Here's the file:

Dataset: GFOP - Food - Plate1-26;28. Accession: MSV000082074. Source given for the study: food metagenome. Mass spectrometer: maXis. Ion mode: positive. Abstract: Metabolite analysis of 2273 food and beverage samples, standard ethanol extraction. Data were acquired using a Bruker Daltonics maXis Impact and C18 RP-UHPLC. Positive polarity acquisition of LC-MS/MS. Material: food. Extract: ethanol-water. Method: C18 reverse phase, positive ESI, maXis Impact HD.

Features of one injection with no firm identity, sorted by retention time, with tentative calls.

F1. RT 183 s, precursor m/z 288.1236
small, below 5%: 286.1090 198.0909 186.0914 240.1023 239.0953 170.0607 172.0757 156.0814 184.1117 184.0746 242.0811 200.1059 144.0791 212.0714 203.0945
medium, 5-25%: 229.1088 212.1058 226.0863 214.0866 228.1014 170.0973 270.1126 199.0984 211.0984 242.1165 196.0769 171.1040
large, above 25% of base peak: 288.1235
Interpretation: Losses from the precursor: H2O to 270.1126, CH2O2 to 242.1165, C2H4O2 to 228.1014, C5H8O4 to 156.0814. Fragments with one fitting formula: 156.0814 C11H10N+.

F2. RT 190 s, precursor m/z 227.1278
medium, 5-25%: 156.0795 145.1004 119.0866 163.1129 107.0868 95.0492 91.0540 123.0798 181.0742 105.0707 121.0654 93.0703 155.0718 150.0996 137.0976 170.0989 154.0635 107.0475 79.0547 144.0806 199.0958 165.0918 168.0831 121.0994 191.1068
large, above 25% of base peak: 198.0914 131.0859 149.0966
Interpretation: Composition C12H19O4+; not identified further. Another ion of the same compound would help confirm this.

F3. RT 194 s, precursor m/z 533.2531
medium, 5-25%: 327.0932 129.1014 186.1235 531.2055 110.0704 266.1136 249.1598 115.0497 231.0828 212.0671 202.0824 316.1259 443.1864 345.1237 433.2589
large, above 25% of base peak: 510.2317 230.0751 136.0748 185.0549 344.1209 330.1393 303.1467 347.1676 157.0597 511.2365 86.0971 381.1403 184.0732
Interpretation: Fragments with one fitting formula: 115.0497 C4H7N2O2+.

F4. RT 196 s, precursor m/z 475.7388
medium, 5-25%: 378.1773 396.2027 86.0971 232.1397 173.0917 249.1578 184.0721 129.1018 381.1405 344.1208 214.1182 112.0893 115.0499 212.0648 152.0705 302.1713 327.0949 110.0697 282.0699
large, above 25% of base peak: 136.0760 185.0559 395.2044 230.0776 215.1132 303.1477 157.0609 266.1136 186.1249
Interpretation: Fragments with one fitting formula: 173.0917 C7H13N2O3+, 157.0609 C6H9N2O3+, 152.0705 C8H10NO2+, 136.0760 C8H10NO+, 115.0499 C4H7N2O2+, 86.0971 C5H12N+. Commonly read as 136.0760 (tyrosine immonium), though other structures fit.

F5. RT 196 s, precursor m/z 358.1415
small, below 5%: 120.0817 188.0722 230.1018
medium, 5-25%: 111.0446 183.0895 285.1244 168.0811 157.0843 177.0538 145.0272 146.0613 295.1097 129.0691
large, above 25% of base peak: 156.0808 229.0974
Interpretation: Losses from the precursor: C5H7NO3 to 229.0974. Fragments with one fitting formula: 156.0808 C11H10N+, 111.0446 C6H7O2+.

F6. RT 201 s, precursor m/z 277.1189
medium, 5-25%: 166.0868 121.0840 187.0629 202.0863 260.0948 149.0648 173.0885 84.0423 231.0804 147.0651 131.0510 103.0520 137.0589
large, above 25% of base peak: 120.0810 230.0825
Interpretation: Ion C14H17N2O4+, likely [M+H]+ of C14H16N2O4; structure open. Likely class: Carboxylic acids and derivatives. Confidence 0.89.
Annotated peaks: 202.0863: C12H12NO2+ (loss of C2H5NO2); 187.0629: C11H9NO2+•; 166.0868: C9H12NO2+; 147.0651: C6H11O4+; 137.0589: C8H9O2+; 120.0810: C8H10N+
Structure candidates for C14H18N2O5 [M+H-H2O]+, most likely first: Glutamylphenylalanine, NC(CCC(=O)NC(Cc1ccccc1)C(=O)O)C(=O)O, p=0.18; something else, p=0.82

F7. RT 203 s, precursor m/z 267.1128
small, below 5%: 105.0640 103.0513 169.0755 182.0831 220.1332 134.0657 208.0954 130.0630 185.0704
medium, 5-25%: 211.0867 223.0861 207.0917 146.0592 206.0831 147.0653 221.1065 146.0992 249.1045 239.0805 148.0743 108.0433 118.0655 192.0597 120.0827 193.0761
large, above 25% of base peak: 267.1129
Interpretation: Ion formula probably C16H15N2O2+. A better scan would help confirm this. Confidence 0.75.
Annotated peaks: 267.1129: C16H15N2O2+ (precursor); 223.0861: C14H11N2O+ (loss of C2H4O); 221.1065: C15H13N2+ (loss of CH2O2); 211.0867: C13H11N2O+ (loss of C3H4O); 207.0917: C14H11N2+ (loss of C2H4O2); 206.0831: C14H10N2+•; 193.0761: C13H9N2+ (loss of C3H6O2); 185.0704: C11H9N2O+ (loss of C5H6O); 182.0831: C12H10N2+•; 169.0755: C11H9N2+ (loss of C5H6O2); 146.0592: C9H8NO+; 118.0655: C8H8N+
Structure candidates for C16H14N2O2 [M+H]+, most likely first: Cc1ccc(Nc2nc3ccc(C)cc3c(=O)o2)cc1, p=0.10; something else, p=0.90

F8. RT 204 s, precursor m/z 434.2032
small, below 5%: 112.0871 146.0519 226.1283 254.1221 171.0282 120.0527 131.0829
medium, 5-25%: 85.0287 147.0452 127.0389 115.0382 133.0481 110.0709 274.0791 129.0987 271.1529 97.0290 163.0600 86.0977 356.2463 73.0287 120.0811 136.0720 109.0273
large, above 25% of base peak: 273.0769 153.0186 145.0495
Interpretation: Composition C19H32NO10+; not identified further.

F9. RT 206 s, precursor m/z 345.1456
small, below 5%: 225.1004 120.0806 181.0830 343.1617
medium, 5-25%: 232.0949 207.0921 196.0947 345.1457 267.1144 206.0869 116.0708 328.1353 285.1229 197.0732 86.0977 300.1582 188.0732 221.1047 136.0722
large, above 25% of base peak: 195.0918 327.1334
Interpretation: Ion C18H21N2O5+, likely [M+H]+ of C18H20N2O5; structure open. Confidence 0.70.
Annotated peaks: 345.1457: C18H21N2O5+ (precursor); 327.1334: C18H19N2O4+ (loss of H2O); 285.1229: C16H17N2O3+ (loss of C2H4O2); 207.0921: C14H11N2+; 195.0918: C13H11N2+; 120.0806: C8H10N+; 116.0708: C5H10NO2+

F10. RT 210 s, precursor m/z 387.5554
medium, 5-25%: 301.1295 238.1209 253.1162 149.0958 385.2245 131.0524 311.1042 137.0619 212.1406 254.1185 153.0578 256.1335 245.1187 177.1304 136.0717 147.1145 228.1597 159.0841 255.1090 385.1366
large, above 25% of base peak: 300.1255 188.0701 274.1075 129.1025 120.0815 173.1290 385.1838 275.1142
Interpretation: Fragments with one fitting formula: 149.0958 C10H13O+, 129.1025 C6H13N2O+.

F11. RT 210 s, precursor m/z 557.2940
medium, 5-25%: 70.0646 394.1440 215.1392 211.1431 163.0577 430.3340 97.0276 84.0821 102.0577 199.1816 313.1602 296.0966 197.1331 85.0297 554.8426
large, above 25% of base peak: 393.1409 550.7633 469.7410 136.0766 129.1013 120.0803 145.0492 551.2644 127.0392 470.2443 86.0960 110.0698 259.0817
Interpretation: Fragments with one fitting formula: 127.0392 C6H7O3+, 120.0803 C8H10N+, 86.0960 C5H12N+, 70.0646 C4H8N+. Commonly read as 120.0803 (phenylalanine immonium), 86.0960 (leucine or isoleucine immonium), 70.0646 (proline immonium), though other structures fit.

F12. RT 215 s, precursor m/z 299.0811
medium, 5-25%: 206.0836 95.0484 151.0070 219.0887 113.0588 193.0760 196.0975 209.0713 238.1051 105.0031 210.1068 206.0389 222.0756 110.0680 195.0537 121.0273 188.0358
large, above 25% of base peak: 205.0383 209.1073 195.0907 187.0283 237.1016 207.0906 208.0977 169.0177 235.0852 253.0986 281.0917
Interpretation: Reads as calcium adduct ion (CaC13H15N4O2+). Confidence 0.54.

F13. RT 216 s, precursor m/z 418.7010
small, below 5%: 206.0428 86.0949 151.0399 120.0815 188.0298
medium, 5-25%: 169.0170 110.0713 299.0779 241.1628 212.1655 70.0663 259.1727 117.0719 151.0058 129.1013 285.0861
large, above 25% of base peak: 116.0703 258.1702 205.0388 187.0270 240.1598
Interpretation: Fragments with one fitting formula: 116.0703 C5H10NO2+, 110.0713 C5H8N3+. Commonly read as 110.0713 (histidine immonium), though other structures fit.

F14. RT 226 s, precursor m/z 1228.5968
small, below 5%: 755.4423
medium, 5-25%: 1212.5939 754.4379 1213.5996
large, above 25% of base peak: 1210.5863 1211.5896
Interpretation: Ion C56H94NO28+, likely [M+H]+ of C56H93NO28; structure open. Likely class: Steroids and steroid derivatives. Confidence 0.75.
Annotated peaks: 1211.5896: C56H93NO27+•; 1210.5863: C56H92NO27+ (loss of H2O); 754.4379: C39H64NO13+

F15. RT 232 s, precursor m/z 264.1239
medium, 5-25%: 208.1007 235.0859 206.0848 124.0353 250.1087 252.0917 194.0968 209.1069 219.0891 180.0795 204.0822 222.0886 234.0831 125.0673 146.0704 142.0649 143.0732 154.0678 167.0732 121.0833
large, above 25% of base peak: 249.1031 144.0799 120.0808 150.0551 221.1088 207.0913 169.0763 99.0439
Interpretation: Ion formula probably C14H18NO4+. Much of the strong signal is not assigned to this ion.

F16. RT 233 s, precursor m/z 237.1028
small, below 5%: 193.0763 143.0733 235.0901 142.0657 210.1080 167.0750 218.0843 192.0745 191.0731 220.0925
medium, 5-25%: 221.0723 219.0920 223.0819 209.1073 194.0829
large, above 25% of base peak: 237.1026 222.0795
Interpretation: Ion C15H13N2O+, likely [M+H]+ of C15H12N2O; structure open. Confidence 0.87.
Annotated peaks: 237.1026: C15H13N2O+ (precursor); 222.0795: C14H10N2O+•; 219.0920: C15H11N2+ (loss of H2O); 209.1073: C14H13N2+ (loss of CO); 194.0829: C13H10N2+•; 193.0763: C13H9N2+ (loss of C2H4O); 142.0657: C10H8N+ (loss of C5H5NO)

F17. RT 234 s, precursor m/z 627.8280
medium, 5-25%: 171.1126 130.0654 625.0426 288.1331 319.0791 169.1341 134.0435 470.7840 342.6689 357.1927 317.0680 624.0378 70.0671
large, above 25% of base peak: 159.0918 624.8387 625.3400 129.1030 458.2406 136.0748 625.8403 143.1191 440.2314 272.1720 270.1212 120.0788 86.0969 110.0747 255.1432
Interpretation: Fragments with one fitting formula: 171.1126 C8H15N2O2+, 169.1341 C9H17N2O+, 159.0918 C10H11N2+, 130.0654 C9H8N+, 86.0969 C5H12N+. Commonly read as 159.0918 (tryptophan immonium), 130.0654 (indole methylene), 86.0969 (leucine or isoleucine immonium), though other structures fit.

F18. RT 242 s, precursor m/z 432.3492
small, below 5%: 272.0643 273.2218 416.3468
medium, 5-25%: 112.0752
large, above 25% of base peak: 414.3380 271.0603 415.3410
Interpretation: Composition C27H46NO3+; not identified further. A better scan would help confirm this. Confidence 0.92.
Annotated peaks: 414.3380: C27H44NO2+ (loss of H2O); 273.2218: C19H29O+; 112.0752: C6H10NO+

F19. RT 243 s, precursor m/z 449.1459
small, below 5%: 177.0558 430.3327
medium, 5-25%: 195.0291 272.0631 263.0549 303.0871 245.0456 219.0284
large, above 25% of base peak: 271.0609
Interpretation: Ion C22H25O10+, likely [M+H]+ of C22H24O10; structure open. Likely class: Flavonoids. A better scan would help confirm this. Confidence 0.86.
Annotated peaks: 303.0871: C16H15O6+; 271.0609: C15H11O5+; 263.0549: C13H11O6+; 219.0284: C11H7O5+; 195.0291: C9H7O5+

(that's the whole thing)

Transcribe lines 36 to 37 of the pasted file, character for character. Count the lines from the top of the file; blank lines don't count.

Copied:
Annotated peaks: 267.1129: C16H15N2O2+ (precursor); 223.0861: C14H11N2O+ (loss of C2H4O); 221.1065: C15H13N2+ (loss of CH2O2); 211.0867: C13H11N2O+ (loss of C3H4O); 207.0917: C14H11N2+ (loss of C2H4O2); 206.0831: C14H10N2+•; 193.0761: C13H9N2+ (loss of C3H6O2); 185.0704: C11H9N2O+ (loss of C5H6O); 182.0831: C12H10N2+•; 169.0755: C11H9N2+ (loss of C5H6O2); 146.0592: C9H8NO+; 118.0655: C8H8N+
Structure candidates for C16H14N2O2 [M+H]+, most likely first: Cc1ccc(Nc2nc3ccc(C)cc3c(=O)o2)cc1, p=0.10; something else, p=0.90